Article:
Science Inquiry-Separate unit or incorporate?

Discussion in 'Elementary Education' started by crunchytxmama, Aug 21, 2011.

  1. crunchytxmama

    crunchytxmama Companion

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    Aug 21, 2011

    This is my first year teaching any kind of science or social studies. Last year's teacher did a year long topic planner, but never made actual units for Science. She has "Scientific Inquiry" listed as a separate unit. I'm struggling with coming up with subtopics when trying to do a concept map for this unit. What would be appropriate at this age for this topic? Our textbook is no help and I looked at our state's public school standards and didn't get any help either. I'm at a private school and our standards are pretty loose, though they do list that the student will understand scientific inquiry.

    So....should I nix the scientific inquiry unit and incorporate it into the other units? Or if I didn't nix the unit, what would be my subtopics?
     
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  3. KateL

    KateL Habitué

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    Aug 21, 2011

    Scientific inquiry isn't something that you can incorporate into other units. You can incorporate the writing and graphing parts into your English and math units, but the actual inquiry process is something separate.

    I just looked at the TEKS for 3rd grade, and boy are they written differently than our standards here in California! Some of the topics would not be suitable for inquiry, such as building a model of the sun, moon, and Earth. You could definitely do an inquiry unit on states of matter, though.

    Here is a pdf with a whole series of lessons on states of matter for K-3 students: http://www.sciencenter.org/programs/d/oobleck background info and classroom activities.pdf

    Those lessons are hands-on, but they aren't inquiry. You could do an inquiry about melting ice cubes. Have the students predict which surfaces the ice will melt more quickly on - glass, wood, metal, concrete, tile, etc. Then get ice cubes that are the same size, give the students stopwatches, and have them find out. They can graph their results, and then try the experiment on other surfaces to see if they can notice a pattern. (Ice will melt more quickly on surfaces that conduct heat energy, such as a metal ruler, and more slowly on insulators.) I also saw a cute lesson once on designing nests for ice cube penguins to see who can come up with the best insulators.

    I hope this helps! We need more science in elementary schools!
     
  4. amakaye

    amakaye Enthusiast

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    Aug 21, 2011

    We have an introduction unit that covers the scientific process. It teaches how to ask good questions, observations, hypotheses, collecting data, etc. We also introduce some of the tools and materials. We do several small activities and experiments to practice these. It helps the kids know the language that we will be using as we do science experiments later on in the year.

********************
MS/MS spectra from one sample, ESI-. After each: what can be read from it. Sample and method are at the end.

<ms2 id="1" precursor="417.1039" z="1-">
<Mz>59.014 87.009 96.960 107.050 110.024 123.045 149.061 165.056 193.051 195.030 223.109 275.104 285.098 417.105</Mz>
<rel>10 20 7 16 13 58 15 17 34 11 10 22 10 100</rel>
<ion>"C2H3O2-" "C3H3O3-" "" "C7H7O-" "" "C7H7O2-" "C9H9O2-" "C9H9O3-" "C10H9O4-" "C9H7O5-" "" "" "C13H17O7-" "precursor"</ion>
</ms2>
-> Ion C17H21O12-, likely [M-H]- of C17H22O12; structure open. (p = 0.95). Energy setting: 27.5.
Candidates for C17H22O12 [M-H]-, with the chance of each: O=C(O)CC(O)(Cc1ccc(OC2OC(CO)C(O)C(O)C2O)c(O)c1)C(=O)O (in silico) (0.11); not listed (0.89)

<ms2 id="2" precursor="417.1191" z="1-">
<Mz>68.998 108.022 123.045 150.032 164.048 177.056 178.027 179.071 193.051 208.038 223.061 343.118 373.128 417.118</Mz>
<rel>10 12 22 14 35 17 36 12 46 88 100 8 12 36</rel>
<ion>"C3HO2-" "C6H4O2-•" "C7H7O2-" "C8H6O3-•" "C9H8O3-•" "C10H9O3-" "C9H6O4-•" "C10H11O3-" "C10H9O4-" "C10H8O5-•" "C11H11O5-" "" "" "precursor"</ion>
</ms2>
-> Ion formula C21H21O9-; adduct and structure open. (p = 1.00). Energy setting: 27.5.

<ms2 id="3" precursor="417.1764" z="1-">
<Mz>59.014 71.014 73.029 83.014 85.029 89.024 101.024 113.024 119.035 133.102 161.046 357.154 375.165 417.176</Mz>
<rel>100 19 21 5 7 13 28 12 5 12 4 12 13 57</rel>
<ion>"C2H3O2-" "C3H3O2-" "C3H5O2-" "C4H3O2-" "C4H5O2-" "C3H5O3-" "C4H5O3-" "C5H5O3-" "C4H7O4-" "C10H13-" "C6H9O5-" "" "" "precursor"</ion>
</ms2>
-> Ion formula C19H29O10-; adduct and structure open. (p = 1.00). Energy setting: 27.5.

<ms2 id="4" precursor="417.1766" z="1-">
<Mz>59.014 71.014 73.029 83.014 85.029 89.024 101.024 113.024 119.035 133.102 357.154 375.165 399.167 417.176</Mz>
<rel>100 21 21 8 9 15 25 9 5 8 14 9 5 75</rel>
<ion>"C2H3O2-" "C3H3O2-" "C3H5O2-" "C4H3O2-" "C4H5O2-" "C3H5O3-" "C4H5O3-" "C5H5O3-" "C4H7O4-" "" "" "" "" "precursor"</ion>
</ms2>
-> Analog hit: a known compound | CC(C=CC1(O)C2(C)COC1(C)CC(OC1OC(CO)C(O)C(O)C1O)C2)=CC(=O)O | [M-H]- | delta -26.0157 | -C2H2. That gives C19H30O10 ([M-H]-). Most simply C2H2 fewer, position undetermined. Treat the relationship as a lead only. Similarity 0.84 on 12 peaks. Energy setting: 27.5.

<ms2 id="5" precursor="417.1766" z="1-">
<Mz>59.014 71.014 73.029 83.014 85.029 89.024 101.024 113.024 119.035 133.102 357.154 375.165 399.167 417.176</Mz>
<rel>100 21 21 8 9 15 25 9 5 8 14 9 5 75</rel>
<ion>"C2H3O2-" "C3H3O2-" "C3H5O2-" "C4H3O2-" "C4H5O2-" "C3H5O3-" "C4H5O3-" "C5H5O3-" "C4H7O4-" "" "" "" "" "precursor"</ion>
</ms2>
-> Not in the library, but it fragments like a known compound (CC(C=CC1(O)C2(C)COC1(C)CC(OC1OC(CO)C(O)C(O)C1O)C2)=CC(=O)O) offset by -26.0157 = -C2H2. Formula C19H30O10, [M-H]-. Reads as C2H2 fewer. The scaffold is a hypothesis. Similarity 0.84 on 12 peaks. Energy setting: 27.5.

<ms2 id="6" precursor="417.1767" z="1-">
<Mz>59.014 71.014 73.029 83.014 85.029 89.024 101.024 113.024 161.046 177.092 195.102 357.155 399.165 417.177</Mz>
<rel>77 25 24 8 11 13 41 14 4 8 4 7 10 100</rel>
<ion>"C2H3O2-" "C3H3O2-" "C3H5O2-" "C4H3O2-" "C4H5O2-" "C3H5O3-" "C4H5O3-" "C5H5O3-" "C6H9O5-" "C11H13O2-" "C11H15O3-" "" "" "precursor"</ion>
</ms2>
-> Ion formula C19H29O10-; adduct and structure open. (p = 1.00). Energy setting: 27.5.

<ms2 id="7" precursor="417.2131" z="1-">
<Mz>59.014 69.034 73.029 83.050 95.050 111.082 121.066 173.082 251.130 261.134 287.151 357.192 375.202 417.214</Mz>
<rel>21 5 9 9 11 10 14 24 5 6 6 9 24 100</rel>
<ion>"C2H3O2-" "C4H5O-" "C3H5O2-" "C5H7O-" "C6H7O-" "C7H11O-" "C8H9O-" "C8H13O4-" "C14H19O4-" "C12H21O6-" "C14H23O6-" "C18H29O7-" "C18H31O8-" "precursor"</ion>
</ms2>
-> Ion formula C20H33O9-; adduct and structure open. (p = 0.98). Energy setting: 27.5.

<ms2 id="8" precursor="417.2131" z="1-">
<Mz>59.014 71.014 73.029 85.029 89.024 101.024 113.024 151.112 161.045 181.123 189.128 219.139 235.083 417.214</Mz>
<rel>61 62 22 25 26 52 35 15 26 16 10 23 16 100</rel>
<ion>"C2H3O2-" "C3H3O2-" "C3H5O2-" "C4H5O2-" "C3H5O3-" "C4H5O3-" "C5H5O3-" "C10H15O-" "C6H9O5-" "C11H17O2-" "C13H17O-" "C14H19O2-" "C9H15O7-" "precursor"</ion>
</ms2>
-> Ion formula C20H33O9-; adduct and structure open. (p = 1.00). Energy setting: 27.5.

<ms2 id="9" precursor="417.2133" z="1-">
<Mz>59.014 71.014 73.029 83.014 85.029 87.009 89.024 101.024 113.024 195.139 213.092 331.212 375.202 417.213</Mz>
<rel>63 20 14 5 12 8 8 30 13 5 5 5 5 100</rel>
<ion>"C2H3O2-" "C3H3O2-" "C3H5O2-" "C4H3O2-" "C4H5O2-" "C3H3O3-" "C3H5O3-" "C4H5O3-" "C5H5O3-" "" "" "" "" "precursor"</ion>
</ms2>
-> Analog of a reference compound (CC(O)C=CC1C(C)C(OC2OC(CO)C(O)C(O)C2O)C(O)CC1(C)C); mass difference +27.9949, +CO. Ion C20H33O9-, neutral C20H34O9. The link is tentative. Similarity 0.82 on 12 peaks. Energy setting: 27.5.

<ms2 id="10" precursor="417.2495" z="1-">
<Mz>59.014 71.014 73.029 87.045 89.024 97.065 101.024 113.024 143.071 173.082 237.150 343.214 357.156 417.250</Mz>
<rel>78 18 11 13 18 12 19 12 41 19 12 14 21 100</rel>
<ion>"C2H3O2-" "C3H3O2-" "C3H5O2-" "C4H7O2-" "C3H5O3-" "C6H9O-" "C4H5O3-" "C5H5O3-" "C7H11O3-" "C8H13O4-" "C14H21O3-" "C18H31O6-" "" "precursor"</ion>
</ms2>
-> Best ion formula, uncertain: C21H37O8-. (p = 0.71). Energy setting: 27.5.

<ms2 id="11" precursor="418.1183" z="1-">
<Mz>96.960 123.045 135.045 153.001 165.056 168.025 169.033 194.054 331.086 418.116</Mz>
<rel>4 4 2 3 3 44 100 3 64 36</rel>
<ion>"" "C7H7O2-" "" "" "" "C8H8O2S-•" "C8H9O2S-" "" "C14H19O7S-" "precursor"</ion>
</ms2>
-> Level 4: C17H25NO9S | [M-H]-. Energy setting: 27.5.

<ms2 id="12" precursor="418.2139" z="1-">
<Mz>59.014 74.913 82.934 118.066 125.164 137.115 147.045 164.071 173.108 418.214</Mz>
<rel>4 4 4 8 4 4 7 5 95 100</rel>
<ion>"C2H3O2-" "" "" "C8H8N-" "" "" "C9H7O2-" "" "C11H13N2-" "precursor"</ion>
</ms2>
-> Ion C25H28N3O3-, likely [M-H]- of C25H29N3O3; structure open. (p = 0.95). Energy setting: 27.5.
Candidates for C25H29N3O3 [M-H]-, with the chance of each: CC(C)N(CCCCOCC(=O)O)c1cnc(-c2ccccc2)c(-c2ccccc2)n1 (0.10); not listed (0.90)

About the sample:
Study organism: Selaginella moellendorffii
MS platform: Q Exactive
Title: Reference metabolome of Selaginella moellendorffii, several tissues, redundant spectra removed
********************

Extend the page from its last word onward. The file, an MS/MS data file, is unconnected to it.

5. Lynnnn725

    Lynnnn725 Connoisseur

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    Aug 21, 2011

    I was going to basically say the same thing as amakaye.
    Science as Inquiry is our first unit so that they can apply those learned skills throughout the rest of the year (and their lives!).
     
  6. amakaye

    amakaye Enthusiast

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    Aug 21, 2011

  7. crunchytxmama

    crunchytxmama Companion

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    Aug 21, 2011

    Thanks for the replies! Okay, so we usually write our units using a concept map. What would subtopics be for this unit?
    Obviously scientific process....what else?
     
  8. amakaye

    amakaye Enthusiast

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    Aug 21, 2011

    Ours actually breaks the scientific process down as the subtopics:
    Investigating Questions (Observations/Inferences, Exploring/Predicting, Planning an Investigation)
    Tools Scientists Use (with a little measuring--we'll briefly intro, but cover more in math later in the year)
    Using Models
    How Scientists Use Data (review basic graphs, charts, etc.)
    Comparing Results
     
  9. mollydoll

    mollydoll Connoisseur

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    Aug 21, 2011

    All science should taught as inquiry, to the greatest extent possible. I don't have any elementary specific resources to recommend since I am high school, but google some things like: STEM, hands-on science, Steve Spangler.

    Teaching science as inquiry has huge benefits across the curriculum.
     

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